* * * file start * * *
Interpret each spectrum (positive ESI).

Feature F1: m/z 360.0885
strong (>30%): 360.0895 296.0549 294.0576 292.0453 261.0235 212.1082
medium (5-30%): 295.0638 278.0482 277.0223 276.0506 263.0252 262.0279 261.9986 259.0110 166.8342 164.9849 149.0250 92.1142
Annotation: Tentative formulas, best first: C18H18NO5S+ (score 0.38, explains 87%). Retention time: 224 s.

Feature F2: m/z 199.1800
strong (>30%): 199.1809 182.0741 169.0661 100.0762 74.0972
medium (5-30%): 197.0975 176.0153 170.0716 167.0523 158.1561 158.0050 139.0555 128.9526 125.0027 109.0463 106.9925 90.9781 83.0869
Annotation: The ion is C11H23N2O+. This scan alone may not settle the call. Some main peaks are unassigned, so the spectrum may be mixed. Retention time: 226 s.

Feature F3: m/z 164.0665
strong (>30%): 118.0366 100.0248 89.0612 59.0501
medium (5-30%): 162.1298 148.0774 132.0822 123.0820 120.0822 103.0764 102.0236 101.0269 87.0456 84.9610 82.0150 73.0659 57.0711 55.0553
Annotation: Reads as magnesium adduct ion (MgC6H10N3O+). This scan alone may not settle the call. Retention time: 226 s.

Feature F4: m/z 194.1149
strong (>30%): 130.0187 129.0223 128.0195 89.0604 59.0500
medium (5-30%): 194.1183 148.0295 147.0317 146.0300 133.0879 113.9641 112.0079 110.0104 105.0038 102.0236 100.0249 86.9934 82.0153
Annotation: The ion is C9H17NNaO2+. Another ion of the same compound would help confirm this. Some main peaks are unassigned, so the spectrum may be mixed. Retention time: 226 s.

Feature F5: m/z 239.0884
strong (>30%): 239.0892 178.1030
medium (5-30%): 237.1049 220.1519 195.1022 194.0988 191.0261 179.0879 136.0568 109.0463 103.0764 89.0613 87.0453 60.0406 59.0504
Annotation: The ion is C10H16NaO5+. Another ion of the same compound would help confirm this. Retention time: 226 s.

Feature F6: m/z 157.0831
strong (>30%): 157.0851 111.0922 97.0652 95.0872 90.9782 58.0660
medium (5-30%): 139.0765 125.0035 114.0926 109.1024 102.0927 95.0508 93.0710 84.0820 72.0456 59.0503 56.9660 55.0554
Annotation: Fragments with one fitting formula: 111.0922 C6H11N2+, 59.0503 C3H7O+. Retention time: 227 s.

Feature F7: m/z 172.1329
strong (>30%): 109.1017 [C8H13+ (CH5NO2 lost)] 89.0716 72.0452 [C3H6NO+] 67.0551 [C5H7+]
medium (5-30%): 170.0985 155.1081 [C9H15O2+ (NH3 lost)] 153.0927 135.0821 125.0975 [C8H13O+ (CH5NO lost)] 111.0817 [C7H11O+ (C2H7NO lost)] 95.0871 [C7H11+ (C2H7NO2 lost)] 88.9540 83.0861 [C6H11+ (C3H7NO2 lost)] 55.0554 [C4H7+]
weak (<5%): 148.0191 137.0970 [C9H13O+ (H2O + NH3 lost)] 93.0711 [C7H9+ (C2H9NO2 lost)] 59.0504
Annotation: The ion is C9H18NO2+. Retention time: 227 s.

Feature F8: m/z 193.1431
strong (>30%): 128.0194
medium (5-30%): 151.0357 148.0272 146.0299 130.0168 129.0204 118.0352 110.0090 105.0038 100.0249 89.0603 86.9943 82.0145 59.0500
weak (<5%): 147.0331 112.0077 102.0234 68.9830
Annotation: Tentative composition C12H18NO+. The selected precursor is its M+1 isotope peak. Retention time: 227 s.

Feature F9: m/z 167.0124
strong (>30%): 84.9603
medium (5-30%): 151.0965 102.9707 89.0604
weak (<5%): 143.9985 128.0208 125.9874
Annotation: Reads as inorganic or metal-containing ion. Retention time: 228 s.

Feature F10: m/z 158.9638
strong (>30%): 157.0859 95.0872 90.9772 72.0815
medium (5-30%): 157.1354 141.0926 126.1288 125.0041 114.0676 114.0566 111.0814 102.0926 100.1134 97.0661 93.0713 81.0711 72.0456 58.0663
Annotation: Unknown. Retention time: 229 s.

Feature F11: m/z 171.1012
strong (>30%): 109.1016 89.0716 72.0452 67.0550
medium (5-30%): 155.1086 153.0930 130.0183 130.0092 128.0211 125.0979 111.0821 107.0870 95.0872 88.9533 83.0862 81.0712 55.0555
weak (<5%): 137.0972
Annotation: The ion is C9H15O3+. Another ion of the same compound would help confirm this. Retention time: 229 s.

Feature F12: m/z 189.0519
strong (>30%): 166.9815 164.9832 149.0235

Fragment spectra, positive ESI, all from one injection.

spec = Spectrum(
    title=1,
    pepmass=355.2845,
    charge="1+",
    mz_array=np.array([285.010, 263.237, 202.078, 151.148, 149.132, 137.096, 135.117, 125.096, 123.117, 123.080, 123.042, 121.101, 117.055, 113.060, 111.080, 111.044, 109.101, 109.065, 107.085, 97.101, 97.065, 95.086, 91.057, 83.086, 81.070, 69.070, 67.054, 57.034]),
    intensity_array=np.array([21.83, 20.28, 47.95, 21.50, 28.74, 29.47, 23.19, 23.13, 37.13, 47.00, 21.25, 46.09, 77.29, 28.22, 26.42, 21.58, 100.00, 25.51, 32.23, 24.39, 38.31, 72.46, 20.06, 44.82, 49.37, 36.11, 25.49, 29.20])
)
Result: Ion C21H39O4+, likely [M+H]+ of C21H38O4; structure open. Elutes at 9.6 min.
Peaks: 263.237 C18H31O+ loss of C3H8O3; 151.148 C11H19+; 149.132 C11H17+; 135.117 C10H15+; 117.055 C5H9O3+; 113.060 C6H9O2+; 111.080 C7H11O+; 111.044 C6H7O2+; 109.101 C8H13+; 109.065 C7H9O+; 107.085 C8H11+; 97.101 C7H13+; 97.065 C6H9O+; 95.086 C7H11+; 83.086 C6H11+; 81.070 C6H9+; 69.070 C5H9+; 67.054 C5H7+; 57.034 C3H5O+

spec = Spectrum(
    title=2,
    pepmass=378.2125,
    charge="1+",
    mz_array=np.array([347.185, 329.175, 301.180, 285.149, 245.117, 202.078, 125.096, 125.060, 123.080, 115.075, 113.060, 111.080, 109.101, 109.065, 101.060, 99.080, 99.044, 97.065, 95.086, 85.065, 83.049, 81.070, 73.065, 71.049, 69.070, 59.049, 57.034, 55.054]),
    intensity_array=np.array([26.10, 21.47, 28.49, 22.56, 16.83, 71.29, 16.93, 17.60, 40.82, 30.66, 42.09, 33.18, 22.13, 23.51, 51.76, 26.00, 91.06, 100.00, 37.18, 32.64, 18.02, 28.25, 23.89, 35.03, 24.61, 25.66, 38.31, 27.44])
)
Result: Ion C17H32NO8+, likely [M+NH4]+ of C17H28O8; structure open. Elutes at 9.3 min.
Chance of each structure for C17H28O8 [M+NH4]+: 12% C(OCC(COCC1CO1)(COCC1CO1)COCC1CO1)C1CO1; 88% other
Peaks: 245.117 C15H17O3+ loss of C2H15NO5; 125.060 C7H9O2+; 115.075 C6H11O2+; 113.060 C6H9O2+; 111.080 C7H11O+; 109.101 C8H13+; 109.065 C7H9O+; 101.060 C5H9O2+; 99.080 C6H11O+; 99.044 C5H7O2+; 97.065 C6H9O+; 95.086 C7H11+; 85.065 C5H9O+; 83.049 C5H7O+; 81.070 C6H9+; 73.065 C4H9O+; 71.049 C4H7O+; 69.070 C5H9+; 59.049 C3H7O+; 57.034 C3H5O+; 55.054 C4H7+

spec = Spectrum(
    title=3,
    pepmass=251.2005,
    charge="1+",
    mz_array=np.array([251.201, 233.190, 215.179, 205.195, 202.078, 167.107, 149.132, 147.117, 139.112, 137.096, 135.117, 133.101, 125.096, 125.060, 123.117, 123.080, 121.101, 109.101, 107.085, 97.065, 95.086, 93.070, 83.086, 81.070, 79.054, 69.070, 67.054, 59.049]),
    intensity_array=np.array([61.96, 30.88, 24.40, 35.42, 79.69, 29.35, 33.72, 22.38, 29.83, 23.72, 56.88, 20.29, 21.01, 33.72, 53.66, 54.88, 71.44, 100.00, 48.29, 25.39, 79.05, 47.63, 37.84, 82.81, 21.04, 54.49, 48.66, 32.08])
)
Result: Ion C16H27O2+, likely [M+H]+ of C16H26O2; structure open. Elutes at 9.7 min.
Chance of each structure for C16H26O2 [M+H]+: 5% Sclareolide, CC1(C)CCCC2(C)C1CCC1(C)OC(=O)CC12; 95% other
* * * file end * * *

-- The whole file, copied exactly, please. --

Interpret each spectrum (positive ESI).

Feature F1: m/z 360.0885
strong (>30%): 360.0895 296.0549 294.0576 292.0453 261.0235 212.1082
medium (5-30%): 295.0638 278.0482 277.0223 276.0506 263.0252 262.0279 261.9986 259.0110 166.8342 164.9849 149.0250 92.1142
Annotation: Tentative formulas, best first: C18H18NO5S+ (score 0.38, explains 87%). Retention time: 224 s.

Feature F2: m/z 199.1800
strong (>30%): 199.1809 182.0741 169.0661 100.0762 74.0972
medium (5-30%): 197.0975 176.0153 170.0716 167.0523 158.1561 158.0050 139.0555 128.9526 125.0027 109.0463 106.9925 90.9781 83.0869
Annotation: The ion is C11H23N2O+. This scan alone may not settle the call. Some main peaks are unassigned, so the spectrum may be mixed. Retention time: 226 s.

Feature F3: m/z 164.0665
strong (>30%): 118.0366 100.0248 89.0612 59.0501
medium (5-30%): 162.1298 148.0774 132.0822 123.0820 120.0822 103.0764 102.0236 101.0269 87.0456 84.9610 82.0150 73.0659 57.0711 55.0553
Annotation: Reads as magnesium adduct ion (MgC6H10N3O+). This scan alone may not settle the call. Retention time: 226 s.

Feature F4: m/z 194.1149
strong (>30%): 130.0187 129.0223 128.0195 89.0604 59.0500
medium (5-30%): 194.1183 148.0295 147.0317 146.0300 133.0879 113.9641 112.0079 110.0104 105.0038 102.0236 100.0249 86.9934 82.0153
Annotation: The ion is C9H17NNaO2+. Another ion of the same compound would help confirm this. Some main peaks are unassigned, so the spectrum may be mixed. Retention time: 226 s.

Feature F5: m/z 239.0884
strong (>30%): 239.0892 178.1030
medium (5-30%): 237.1049 220.1519 195.1022 194.0988 191.0261 179.0879 136.0568 109.0463 103.0764 89.0613 87.0453 60.0406 59.0504
Annotation: The ion is C10H16NaO5+. Another ion of the same compound would help confirm this. Retention time: 226 s.

Feature F6: m/z 157.0831
strong (>30%): 157.0851 111.0922 97.0652 95.0872 90.9782 58.0660
medium (5-30%): 139.0765 125.0035 114.0926 109.1024 102.0927 95.0508 93.0710 84.0820 72.0456 59.0503 56.9660 55.0554
Annotation: Fragments with one fitting formula: 111.0922 C6H11N2+, 59.0503 C3H7O+. Retention time: 227 s.

Feature F7: m/z 172.1329
strong (>30%): 109.1017 [C8H13+ (CH5NO2 lost)] 89.0716 72.0452 [C3H6NO+] 67.0551 [C5H7+]
medium (5-30%): 170.0985 155.1081 [C9H15O2+ (NH3 lost)] 153.0927 135.0821 125.0975 [C8H13O+ (CH5NO lost)] 111.0817 [C7H11O+ (C2H7NO lost)] 95.0871 [C7H11+ (C2H7NO2 lost)] 88.9540 83.0861 [C6H11+ (C3H7NO2 lost)] 55.0554 [C4H7+]
weak (<5%): 148.0191 137.0970 [C9H13O+ (H2O + NH3 lost)] 93.0711 [C7H9+ (C2H9NO2 lost)] 59.0504
Annotation: The ion is C9H18NO2+. Retention time: 227 s.

Feature F8: m/z 193.1431
strong (>30%): 128.0194
medium (5-30%): 151.0357 148.0272 146.0299 130.0168 129.0204 118.0352 110.0090 105.0038 100.0249 89.0603 86.9943 82.0145 59.0500
weak (<5%): 147.0331 112.0077 102.0234 68.9830
Annotation: Tentative composition C12H18NO+. The selected precursor is its M+1 isotope peak. Retention time: 227 s.

Feature F9: m/z 167.0124
strong (>30%): 84.9603
medium (5-30%): 151.0965 102.9707 89.0604
weak (<5%): 143.9985 128.0208 125.9874
Annotation: Reads as inorganic or metal-containing ion. Retention time: 228 s.

Feature F10: m/z 158.9638
strong (>30%): 157.0859 95.0872 90.9772 72.0815
medium (5-30%): 157.1354 141.0926 126.1288 125.0041 114.0676 114.0566 111.0814 102.0926 100.1134 97.0661 93.0713 81.0711 72.0456 58.0663
Annotation: Unknown. Retention time: 229 s.

Feature F11: m/z 171.1012
strong (>30%): 109.1016 89.0716 72.0452 67.0550
medium (5-30%): 155.1086 153.0930 130.0183 130.0092 128.0211 125.0979 111.0821 107.0870 95.0872 88.9533 83.0862 81.0712 55.0555
weak (<5%): 137.0972
Annotation: The ion is C9H15O3+. Another ion of the same compound would help confirm this. Retention time: 229 s.

Feature F12: m/z 189.0519
strong (>30%): 166.9815 164.9832 149.0235

Fragment spectra, positive ESI, all from one injection.

spec = Spectrum(
    title=1,
    pepmass=355.2845,
    charge="1+",
    mz_array=np.array([285.010, 263.237, 202.078, 151.148, 149.132, 137.096, 135.117, 125.096, 123.117, 123.080, 123.042, 121.101, 117.055, 113.060, 111.080, 111.044, 109.101, 109.065, 107.085, 97.101, 97.065, 95.086, 91.057, 83.086, 81.070, 69.070, 67.054, 57.034]),
    intensity_array=np.array([21.83, 20.28, 47.95, 21.50, 28.74, 29.47, 23.19, 23.13, 37.13, 47.00, 21.25, 46.09, 77.29, 28.22, 26.42, 21.58, 100.00, 25.51, 32.23, 24.39, 38.31, 72.46, 20.06, 44.82, 49.37, 36.11, 25.49, 29.20])
)
Result: Ion C21H39O4+, likely [M+H]+ of C21H38O4; structure open. Elutes at 9.6 min.
Peaks: 263.237 C18H31O+ loss of C3H8O3; 151.148 C11H19+; 149.132 C11H17+; 135.117 C10H15+; 117.055 C5H9O3+; 113.060 C6H9O2+; 111.080 C7H11O+; 111.044 C6H7O2+; 109.101 C8H13+; 109.065 C7H9O+; 107.085 C8H11+; 97.101 C7H13+; 97.065 C6H9O+; 95.086 C7H11+; 83.086 C6H11+; 81.070 C6H9+; 69.070 C5H9+; 67.054 C5H7+; 57.034 C3H5O+

spec = Spectrum(
    title=2,
    pepmass=378.2125,
    charge="1+",
    mz_array=np.array([347.185, 329.175, 301.180, 285.149, 245.117, 202.078, 125.096, 125.060, 123.080, 115.075, 113.060, 111.080, 109.101, 109.065, 101.060, 99.080, 99.044, 97.065, 95.086, 85.065, 83.049, 81.070, 73.065, 71.049, 69.070, 59.049, 57.034, 55.054]),
    intensity_array=np.array([26.10, 21.47, 28.49, 22.56, 16.83, 71.29, 16.93, 17.60, 40.82, 30.66, 42.09, 33.18, 22.13, 23.51, 51.76, 26.00, 91.06, 100.00, 37.18, 32.64, 18.02, 28.25, 23.89, 35.03, 24.61, 25.66, 38.31, 27.44])
)
Result: Ion C17H32NO8+, likely [M+NH4]+ of C17H28O8; structure open. Elutes at 9.3 min.
Chance of each structure for C17H28O8 [M+NH4]+: 12% C(OCC(COCC1CO1)(COCC1CO1)COCC1CO1)C1CO1; 88% other
Peaks: 245.117 C15H17O3+ loss of C2H15NO5; 125.060 C7H9O2+; 115.075 C6H11O2+; 113.060 C6H9O2+; 111.080 C7H11O+; 109.101 C8H13+; 109.065 C7H9O+; 101.060 C5H9O2+; 99.080 C6H11O+; 99.044 C5H7O2+; 97.065 C6H9O+; 95.086 C7H11+; 85.065 C5H9O+; 83.049 C5H7O+; 81.070 C6H9+; 73.065 C4H9O+; 71.049 C4H7O+; 69.070 C5H9+; 59.049 C3H7O+; 57.034 C3H5O+; 55.054 C4H7+

spec = Spectrum(
    title=3,
    pepmass=251.2005,
    charge="1+",
    mz_array=np.array([251.201, 233.190, 215.179, 205.195, 202.078, 167.107, 149.132, 147.117, 139.112, 137.096, 135.117, 133.101, 125.096, 125.060, 123.117, 123.080, 121.101, 109.101, 107.085, 97.065, 95.086, 93.070, 83.086, 81.070, 79.054, 69.070, 67.054, 59.049]),
    intensity_array=np.array([61.96, 30.88, 24.40, 35.42, 79.69, 29.35, 33.72, 22.38, 29.83, 23.72, 56.88, 20.29, 21.01, 33.72, 53.66, 54.88, 71.44, 100.00, 48.29, 25.39, 79.05, 47.63, 37.84, 82.81, 21.04, 54.49, 48.66, 32.08])
)
Result: Ion C16H27O2+, likely [M+H]+ of C16H26O2; structure open. Elutes at 9.7 min.
Chance of each structure for C16H26O2 [M+H]+: 5% Sclareolide, CC1(C)CCCC2(C)C1CCC1(C)OC(=O)CC12; 95% other